stateless = cdk.Stack(self, "Stateless")
        api = API(
            stateless,
            "API",
            dynamodb_table=database.table,
            lambda_reserved_concurrency=api_lambda_reserved_concurrency,
        )
        Monitoring(stateless, "Monitoring", database=database, api=api)

        self.api_endpoint_url = api.endpoint_url

The UserManagementBackend class inherits from cdk.Stage—an abstract deployment unit consisting of one or more stacks that should be deployed together. This is where the separation between constructs as logical units, and their deployment layout as stacks, reveals its flexibility. In this example, I deploy the stateful database logical unit in a separate stack from the stateless API and monitoring logical units. The UserManagementBackend class combines the stateful and stateless stacks into a single deployment stage.

Finally, let’s look at the pipeline definition.

pipeline.py

# The continuous deployment pipeline
...
from aws_cdk import core as cdk
from aws_cdk import pipelines

import constants
from deployment import UserManagementBackend

class Pipeline(cdk.Stack):
    def __init__(self, scope: cdk.Construct, id_: str, **kwargs: Any):
        super().__init__(scope, id_, **kwargs)
        ...
        codepipeline = pipelines.CodePipeline(...)
        self._add_prod_stage(codepipeline)
    ...
    def _add_prod_stage(self, codepipeline: pipelines.CodePipeline) -> None:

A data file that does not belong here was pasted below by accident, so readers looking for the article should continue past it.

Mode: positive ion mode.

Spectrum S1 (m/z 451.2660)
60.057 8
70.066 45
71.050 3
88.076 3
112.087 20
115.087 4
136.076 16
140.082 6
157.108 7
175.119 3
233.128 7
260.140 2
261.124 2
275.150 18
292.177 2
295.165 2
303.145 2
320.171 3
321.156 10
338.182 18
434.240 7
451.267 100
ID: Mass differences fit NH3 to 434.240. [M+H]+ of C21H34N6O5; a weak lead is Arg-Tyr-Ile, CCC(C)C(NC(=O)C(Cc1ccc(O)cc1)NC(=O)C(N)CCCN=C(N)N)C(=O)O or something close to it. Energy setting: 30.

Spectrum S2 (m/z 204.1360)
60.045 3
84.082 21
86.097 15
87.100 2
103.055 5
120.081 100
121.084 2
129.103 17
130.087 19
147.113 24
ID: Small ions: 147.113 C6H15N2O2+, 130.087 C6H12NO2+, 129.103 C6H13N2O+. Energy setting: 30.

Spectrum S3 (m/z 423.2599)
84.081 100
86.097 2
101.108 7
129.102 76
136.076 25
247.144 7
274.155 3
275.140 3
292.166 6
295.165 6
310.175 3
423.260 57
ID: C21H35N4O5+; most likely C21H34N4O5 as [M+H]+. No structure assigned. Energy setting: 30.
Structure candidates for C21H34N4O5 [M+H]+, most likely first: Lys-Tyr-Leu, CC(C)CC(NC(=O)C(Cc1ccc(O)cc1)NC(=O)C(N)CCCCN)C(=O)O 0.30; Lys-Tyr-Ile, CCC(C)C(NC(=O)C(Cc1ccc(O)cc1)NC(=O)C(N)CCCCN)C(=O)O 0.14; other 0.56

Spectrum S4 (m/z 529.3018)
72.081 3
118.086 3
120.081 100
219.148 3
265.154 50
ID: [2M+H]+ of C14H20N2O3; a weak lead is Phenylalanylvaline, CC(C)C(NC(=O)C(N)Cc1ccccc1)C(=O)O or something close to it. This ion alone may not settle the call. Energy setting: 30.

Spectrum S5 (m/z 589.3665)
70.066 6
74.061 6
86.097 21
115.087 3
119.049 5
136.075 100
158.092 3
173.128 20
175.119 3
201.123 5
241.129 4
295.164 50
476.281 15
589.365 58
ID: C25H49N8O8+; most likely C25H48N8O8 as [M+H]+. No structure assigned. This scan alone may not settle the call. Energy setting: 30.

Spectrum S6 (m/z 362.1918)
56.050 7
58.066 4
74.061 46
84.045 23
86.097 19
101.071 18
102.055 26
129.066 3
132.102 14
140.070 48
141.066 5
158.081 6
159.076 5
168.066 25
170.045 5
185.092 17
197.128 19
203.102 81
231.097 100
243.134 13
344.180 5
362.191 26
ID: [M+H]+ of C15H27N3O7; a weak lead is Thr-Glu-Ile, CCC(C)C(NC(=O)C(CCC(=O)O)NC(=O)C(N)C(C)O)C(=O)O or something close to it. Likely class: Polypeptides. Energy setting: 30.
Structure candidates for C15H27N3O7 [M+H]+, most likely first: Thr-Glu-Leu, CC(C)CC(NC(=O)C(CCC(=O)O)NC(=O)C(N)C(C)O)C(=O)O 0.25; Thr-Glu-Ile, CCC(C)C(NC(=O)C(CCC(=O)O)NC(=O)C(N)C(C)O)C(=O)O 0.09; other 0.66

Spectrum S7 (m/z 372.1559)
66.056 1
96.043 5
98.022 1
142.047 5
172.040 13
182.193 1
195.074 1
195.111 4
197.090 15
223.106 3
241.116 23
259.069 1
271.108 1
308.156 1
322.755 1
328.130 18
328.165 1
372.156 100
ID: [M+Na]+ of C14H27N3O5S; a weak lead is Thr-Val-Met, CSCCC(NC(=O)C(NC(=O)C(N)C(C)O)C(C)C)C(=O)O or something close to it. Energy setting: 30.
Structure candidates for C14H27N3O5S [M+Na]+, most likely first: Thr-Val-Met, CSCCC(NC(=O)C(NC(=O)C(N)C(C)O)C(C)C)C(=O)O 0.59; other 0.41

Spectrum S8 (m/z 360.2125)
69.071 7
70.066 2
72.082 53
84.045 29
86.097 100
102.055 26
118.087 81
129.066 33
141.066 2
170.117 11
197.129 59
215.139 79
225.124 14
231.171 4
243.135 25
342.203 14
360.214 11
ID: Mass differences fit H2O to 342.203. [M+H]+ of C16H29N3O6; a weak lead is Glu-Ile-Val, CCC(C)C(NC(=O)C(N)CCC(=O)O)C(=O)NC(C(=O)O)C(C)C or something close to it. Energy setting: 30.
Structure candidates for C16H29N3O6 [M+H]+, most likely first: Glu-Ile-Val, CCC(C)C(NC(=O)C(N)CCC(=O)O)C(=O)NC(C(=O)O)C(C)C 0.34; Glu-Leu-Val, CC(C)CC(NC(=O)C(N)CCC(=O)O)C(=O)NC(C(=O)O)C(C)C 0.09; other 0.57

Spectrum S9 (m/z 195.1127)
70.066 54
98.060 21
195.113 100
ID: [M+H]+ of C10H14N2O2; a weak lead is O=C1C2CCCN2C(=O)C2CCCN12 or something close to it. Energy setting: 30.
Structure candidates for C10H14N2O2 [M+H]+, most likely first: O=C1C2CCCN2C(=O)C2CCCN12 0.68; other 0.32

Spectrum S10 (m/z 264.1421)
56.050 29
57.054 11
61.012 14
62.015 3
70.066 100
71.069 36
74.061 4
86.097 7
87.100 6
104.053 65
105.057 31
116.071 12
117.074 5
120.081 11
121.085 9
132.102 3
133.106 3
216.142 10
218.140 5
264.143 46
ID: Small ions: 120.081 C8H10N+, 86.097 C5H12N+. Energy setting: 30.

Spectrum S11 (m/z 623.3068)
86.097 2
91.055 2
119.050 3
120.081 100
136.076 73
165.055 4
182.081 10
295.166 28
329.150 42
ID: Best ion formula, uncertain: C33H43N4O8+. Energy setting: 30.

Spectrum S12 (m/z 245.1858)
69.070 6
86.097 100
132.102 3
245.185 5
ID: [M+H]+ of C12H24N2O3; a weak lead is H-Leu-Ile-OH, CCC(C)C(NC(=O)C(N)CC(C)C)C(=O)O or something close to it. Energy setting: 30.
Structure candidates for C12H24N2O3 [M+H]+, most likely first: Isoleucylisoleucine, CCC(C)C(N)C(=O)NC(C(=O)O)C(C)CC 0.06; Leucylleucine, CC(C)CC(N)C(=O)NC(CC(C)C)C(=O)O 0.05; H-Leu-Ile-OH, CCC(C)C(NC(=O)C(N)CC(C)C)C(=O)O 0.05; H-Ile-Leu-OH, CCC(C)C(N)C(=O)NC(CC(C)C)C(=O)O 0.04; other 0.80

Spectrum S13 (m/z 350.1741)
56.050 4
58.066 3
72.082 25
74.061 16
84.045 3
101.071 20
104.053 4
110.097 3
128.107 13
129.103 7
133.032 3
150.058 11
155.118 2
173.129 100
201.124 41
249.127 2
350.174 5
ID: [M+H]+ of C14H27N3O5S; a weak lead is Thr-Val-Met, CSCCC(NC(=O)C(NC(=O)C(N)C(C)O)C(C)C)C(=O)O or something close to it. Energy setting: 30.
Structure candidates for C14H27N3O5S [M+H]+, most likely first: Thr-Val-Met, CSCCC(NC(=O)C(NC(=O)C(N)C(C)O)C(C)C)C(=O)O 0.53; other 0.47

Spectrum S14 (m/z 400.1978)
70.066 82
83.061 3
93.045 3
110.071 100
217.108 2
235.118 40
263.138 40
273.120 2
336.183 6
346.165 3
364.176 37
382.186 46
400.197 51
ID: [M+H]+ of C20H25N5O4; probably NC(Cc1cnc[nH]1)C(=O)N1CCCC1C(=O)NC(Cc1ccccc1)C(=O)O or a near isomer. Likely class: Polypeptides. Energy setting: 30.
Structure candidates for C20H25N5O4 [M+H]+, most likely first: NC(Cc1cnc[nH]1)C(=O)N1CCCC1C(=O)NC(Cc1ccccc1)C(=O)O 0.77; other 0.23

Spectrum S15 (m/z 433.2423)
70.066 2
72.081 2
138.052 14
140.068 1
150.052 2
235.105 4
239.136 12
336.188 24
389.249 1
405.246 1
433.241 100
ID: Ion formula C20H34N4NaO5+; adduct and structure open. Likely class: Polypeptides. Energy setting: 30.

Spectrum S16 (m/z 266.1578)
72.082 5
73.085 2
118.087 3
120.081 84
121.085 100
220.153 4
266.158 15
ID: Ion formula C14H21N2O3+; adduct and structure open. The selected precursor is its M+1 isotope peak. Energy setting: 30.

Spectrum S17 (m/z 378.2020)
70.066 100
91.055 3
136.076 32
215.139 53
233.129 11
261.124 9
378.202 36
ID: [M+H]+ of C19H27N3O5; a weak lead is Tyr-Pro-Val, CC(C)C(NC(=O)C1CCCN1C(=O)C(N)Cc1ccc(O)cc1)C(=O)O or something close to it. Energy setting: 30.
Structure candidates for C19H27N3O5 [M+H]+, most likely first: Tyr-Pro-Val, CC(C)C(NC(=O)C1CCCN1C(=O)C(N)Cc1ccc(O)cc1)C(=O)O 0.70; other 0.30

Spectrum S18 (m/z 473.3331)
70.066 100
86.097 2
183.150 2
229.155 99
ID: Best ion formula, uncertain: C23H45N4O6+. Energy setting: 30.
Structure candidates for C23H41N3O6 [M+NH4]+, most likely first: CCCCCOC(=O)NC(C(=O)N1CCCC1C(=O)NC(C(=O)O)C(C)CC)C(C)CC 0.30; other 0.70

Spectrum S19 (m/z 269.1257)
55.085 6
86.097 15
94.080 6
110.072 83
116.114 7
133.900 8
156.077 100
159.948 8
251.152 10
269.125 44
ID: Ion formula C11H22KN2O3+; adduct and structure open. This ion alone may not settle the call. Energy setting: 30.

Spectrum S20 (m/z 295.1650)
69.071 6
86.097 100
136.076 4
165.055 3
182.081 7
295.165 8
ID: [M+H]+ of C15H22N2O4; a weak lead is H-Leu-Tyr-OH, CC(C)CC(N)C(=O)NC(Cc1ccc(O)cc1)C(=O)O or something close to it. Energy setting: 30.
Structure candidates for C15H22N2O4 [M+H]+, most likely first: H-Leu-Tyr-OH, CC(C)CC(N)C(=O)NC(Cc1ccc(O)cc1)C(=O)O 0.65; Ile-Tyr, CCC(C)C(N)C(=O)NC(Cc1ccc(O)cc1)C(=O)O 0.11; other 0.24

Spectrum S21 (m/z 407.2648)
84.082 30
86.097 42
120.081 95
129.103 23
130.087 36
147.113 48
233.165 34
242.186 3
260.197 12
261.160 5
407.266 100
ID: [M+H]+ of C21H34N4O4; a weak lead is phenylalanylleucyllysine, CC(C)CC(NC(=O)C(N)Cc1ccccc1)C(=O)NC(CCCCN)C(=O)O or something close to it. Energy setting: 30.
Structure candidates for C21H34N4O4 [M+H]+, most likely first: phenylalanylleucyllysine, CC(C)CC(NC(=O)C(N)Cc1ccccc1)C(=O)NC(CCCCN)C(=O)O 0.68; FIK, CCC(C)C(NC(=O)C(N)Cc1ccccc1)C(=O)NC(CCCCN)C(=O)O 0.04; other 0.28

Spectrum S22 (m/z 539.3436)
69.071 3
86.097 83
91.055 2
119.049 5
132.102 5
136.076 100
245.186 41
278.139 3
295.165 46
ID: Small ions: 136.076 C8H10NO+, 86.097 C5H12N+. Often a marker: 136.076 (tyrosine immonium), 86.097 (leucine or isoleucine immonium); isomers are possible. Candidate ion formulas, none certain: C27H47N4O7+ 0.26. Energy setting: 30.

prod_stage = UserManagementBackend(
            self,
            f"{constants.CDK_APP_NAME}-Prod",
            env=constants.PROD_ENV,
            api_lambda_reserved_concurrency=constants.PROD_API_LAMBDA_RESERVED_CONCURRENCY,
            database_dynamodb_billing_mode=constants.PROD_DATABASE_DYNAMODB_BILLING_MODE,
        )
        ...
        codepipeline.add_stage(prod_stage, post=[smoke_test_shell_step])

This time, the UserManagementBackend stage is utilized for deployment to a Prod environment via pipeline. This lets me keep my development environment similar to the Prod environment, all while remaining able to add customizations. For example, I use the database_dynamodb_billing_mode argument to set DynamoDB capacity mode to on-demand for the development environment and to provisioned mode for the Prod environment.

Conclusion

The AWS CDK allows for infrastructure code to be located in the same repository with runtime code. This leads to additional considerations, such as how to structure the project. In this blog post, I have described the recommended AWS CDK project structure for Python applications, thereby aiming to ease the maintenance and evolution of your projects.

If you think I’ve missed something, or you have a use case that I didn’t cover, we would love to hear from you on the aws-cdk GitHub repository. Happy coding!

About the author

Alex Pulver is a Sr. Partner Solutions Architect at AWS SaaS Factory team. He works with AWS Partners at any stage of their software-as-a-service (SaaS) journey in order to help build new products, migrate existing applications, or optimize SaaS solutions on AWS. His areas of interest include builder experience (e.g., developer tools, DevOps culture, CI/CD), containers, security, IoT, and AWS multi-account strategy.